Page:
He lay stiff and pale in the gorgeous bed with its velvet hangings and heavy golden tassels. There was an open window high above him, and the moon streamed in upon the emperor, and the artificial bird beside him.
The poor emperor could hardly breathe, he seemed to have a weight on his chest, he opened his eyes, and then he saw that it was Death sitting upon his chest, wearing his golden crown. In one hand he held the emperor's golden sword, and in the other his imperial ban- ner. Round about, from among the folds of the velvet hangings peered many curious faces: some were hideous, others gentle and pleasant. They were all the emperor's good and bad deeds, which now looked him in the face when Death was weighing him down.
'Do you remember that?' whispered one after the other; 'Do you remember this?' and they told him so many things that the perspi- ration poured down his face.
'I never knew that,' said the emperor. 'Music, music, sound the great Chinese drums!' he cried, 'that I may not hear what they are saying.' But they went on and on, and Death sat nodding his head, just like a Chinaman, at everything that was said.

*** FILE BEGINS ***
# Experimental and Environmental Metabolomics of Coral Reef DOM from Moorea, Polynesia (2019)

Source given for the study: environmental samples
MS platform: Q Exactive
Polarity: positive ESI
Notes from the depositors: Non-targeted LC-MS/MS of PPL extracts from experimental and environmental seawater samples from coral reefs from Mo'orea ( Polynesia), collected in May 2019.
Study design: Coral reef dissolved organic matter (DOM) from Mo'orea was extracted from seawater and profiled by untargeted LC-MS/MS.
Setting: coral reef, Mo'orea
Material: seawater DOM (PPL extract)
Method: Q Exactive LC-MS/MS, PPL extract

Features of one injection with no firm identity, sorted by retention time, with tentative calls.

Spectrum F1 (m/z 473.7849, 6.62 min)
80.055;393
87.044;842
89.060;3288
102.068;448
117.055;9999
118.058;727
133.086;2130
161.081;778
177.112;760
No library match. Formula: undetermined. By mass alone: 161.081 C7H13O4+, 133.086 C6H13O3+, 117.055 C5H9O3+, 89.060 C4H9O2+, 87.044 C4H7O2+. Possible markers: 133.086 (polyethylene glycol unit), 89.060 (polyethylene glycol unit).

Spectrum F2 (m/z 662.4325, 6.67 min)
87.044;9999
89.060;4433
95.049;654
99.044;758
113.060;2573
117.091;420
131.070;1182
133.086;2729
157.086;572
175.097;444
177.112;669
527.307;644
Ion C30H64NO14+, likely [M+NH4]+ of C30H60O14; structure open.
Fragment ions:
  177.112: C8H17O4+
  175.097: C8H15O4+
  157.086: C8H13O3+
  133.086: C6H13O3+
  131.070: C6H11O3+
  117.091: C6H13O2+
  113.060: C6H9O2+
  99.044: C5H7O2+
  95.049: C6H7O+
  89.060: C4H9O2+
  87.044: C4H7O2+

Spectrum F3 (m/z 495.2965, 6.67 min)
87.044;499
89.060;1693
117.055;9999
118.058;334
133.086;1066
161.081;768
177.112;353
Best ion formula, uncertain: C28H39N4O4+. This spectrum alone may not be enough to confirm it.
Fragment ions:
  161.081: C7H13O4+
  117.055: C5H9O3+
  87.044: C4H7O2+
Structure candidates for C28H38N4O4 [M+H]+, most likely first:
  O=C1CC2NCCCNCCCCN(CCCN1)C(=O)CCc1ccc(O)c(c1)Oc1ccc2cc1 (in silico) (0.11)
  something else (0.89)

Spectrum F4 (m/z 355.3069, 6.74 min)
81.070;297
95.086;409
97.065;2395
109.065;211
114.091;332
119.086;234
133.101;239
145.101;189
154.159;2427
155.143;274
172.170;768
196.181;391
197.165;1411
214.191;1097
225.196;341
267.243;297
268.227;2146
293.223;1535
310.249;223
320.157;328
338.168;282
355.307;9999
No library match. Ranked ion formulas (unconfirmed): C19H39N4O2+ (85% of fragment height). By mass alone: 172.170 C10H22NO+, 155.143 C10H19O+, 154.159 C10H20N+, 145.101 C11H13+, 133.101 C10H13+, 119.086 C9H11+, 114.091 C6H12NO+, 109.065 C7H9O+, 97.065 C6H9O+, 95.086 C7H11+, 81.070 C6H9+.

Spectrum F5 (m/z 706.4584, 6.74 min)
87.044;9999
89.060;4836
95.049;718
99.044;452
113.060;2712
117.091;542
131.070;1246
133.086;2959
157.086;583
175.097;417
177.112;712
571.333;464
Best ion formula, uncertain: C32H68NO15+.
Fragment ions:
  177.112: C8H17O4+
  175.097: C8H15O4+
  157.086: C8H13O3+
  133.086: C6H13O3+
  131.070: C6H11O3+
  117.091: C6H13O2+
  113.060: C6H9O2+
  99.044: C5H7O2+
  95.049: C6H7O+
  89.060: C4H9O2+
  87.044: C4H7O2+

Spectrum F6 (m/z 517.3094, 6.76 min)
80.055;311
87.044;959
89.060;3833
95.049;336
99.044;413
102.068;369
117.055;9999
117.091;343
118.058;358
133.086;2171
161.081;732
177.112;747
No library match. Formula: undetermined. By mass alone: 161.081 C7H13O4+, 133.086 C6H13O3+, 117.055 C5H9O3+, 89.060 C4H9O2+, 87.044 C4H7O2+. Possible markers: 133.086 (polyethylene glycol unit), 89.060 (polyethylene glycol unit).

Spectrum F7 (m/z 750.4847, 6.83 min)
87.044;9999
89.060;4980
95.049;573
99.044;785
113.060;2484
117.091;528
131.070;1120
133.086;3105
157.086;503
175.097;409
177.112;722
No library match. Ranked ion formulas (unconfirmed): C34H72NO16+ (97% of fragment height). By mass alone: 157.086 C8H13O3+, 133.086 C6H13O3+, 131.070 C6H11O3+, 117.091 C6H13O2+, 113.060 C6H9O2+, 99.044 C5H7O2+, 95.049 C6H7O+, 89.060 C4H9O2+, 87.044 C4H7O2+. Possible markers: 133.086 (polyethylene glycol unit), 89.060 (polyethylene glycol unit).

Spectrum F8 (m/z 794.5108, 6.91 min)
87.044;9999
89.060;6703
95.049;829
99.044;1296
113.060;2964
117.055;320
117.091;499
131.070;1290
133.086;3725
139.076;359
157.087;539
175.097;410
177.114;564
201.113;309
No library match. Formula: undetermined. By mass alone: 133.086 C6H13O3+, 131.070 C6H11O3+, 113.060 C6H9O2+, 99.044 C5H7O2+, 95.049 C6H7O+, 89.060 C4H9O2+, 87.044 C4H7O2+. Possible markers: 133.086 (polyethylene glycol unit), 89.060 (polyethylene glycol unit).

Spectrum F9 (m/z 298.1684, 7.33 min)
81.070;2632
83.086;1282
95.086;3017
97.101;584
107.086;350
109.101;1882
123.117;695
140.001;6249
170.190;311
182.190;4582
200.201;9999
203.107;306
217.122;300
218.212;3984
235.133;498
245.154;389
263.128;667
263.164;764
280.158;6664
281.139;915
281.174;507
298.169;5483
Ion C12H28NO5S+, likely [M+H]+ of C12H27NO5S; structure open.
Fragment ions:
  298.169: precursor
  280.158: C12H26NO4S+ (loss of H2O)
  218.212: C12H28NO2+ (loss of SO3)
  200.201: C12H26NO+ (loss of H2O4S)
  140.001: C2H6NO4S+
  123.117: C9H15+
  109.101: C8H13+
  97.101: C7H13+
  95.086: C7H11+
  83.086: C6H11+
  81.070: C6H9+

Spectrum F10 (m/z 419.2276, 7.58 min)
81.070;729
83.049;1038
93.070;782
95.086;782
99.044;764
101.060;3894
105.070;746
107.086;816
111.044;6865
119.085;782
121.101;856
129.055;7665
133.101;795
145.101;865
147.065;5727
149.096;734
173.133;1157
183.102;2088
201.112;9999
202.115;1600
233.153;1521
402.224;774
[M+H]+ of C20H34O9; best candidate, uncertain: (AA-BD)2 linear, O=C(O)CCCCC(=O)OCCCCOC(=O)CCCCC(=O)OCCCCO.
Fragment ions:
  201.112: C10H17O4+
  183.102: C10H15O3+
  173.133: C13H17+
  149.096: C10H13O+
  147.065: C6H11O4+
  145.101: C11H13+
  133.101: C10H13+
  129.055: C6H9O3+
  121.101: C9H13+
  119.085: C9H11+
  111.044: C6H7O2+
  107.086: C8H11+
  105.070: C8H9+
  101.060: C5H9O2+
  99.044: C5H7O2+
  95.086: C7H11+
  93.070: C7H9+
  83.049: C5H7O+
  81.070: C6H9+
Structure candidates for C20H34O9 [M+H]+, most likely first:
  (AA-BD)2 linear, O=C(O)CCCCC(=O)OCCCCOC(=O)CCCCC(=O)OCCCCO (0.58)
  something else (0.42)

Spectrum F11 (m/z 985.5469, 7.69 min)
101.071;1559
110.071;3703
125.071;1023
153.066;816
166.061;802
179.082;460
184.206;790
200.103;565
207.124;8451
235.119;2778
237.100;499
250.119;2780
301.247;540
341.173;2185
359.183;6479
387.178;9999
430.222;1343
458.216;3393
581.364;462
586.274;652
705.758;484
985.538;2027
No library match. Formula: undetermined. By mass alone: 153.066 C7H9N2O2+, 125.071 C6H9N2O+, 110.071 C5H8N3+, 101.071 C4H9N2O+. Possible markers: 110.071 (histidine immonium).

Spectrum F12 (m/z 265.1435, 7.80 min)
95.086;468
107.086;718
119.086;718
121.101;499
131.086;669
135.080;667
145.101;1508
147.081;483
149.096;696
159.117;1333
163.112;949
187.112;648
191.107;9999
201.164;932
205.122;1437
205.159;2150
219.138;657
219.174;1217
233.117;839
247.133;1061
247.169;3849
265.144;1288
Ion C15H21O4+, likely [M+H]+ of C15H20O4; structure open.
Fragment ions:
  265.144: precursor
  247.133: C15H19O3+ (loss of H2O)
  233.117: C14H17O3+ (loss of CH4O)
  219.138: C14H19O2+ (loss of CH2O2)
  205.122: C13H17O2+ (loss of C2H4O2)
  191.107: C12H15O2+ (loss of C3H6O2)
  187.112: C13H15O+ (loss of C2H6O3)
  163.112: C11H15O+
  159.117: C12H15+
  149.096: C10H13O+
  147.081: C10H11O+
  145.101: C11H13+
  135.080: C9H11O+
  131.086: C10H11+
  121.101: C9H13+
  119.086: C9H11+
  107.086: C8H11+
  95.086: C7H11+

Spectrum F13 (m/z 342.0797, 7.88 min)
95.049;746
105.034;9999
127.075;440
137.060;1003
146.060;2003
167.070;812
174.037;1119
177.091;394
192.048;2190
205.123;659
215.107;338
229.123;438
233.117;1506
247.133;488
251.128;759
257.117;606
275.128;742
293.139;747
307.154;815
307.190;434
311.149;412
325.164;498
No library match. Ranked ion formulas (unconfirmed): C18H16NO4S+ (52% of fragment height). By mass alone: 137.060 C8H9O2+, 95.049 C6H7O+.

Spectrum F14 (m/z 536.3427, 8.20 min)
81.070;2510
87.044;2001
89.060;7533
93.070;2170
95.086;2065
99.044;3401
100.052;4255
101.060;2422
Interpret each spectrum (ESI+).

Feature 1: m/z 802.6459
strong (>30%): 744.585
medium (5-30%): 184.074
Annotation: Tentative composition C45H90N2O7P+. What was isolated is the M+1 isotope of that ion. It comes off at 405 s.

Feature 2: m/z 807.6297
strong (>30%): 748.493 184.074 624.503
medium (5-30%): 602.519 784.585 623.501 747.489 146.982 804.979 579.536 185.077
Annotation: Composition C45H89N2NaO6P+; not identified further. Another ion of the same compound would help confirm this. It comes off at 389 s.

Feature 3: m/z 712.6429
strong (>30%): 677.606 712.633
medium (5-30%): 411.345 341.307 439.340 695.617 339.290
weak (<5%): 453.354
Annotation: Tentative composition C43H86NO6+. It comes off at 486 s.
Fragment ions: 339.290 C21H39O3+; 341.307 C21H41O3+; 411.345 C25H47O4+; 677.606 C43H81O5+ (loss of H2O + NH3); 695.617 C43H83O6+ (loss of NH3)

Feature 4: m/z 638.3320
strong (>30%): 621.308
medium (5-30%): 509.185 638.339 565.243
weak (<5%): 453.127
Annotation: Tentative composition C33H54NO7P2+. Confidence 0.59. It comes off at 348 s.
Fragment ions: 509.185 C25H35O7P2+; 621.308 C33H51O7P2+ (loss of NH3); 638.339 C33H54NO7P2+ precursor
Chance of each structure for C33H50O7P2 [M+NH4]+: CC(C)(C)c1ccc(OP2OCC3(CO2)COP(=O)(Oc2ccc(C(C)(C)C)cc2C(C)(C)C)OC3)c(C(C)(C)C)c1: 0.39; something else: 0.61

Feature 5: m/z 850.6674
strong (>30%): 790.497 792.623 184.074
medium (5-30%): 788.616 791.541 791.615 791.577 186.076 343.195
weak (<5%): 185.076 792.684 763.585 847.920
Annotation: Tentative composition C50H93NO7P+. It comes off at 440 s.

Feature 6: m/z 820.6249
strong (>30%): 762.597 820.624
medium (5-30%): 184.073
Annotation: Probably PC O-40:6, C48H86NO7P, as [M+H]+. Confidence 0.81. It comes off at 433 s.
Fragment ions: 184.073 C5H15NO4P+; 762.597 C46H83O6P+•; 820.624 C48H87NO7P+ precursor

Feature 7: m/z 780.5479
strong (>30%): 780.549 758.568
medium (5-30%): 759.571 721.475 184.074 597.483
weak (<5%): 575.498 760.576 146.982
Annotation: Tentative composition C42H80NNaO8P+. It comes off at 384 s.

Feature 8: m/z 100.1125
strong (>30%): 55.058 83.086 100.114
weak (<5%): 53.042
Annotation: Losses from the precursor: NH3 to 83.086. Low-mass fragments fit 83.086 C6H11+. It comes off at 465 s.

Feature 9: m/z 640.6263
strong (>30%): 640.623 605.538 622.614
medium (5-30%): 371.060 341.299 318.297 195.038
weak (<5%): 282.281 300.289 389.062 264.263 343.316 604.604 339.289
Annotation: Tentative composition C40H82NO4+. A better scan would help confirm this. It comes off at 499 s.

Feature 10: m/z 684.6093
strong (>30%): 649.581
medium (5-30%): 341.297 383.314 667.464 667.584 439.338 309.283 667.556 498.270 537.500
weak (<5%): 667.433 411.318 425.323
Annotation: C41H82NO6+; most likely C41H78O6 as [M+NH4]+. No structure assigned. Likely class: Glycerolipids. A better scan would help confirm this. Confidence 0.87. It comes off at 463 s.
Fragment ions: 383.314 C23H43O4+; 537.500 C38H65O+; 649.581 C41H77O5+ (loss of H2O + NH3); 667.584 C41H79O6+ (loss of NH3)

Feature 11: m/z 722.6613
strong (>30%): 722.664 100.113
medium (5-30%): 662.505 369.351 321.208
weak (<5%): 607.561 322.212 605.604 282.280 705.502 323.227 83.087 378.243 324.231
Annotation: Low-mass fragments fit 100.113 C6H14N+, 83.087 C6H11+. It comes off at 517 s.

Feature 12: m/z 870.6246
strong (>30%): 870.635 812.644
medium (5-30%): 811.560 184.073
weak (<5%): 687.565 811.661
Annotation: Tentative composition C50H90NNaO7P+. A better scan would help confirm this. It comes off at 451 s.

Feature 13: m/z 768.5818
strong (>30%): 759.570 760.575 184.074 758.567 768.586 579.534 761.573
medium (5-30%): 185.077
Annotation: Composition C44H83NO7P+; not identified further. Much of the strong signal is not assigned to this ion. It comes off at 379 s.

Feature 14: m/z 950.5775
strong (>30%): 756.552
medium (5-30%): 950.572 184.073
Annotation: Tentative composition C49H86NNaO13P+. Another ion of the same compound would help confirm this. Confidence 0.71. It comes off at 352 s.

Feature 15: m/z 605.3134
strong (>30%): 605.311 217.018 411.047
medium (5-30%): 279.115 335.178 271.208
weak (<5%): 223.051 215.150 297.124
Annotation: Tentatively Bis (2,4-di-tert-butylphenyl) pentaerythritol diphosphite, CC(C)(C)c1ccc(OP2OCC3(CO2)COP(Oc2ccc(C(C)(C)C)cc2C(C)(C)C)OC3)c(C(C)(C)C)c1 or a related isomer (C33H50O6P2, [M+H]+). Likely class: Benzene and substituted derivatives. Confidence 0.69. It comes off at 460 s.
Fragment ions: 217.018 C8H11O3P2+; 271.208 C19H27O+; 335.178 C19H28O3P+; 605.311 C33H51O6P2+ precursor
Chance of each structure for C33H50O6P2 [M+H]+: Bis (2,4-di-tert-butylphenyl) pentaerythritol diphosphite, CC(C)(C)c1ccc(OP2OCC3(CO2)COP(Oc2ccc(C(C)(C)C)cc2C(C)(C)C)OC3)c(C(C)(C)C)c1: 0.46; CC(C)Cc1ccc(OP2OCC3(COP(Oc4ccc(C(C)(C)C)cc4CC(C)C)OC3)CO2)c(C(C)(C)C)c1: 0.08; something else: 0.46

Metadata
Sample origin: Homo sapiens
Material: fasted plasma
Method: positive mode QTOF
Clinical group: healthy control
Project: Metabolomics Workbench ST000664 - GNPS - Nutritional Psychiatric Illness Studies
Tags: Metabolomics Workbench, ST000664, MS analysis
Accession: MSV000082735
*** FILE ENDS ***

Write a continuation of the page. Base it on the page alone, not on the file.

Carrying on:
'Music, music!' shrieked the emperor. 'You precious little golden bird, sing, sing! I have loaded you with precious stones, and even hung my own golden slipper round your neck; sing, I tell you, sing!'
But the bird stood silent; there was nobody to wind it up, so of course it could not go. Death continued to fix the great empty sock- ets of his eyes upon him, and all was silent, so terribly silent.
Suddenly, close to the window, there was a burst of lovely song; it was the living nightingale, perched on a branch outside. It had heard of the emperor's need, and had come to bring comfort and hope to him. As it sang the faces round became fainter and fainter, and the blood coursed with fresh vigour in the emperor's veins and through his feeble limbs. Even Death himself listened to the song and said, 'Go on, little nightingale, go on!'
'Yes, if you give me the gorgeous golden sword; yes, if you give me the imperial banner; yes, if you give me the emperor's crown.'
And Death gave back each of these treasures for a song, and the nightingale went on singing. It sang about the quiet churchyard, when the roses bloom, where the elder flower scents the air, and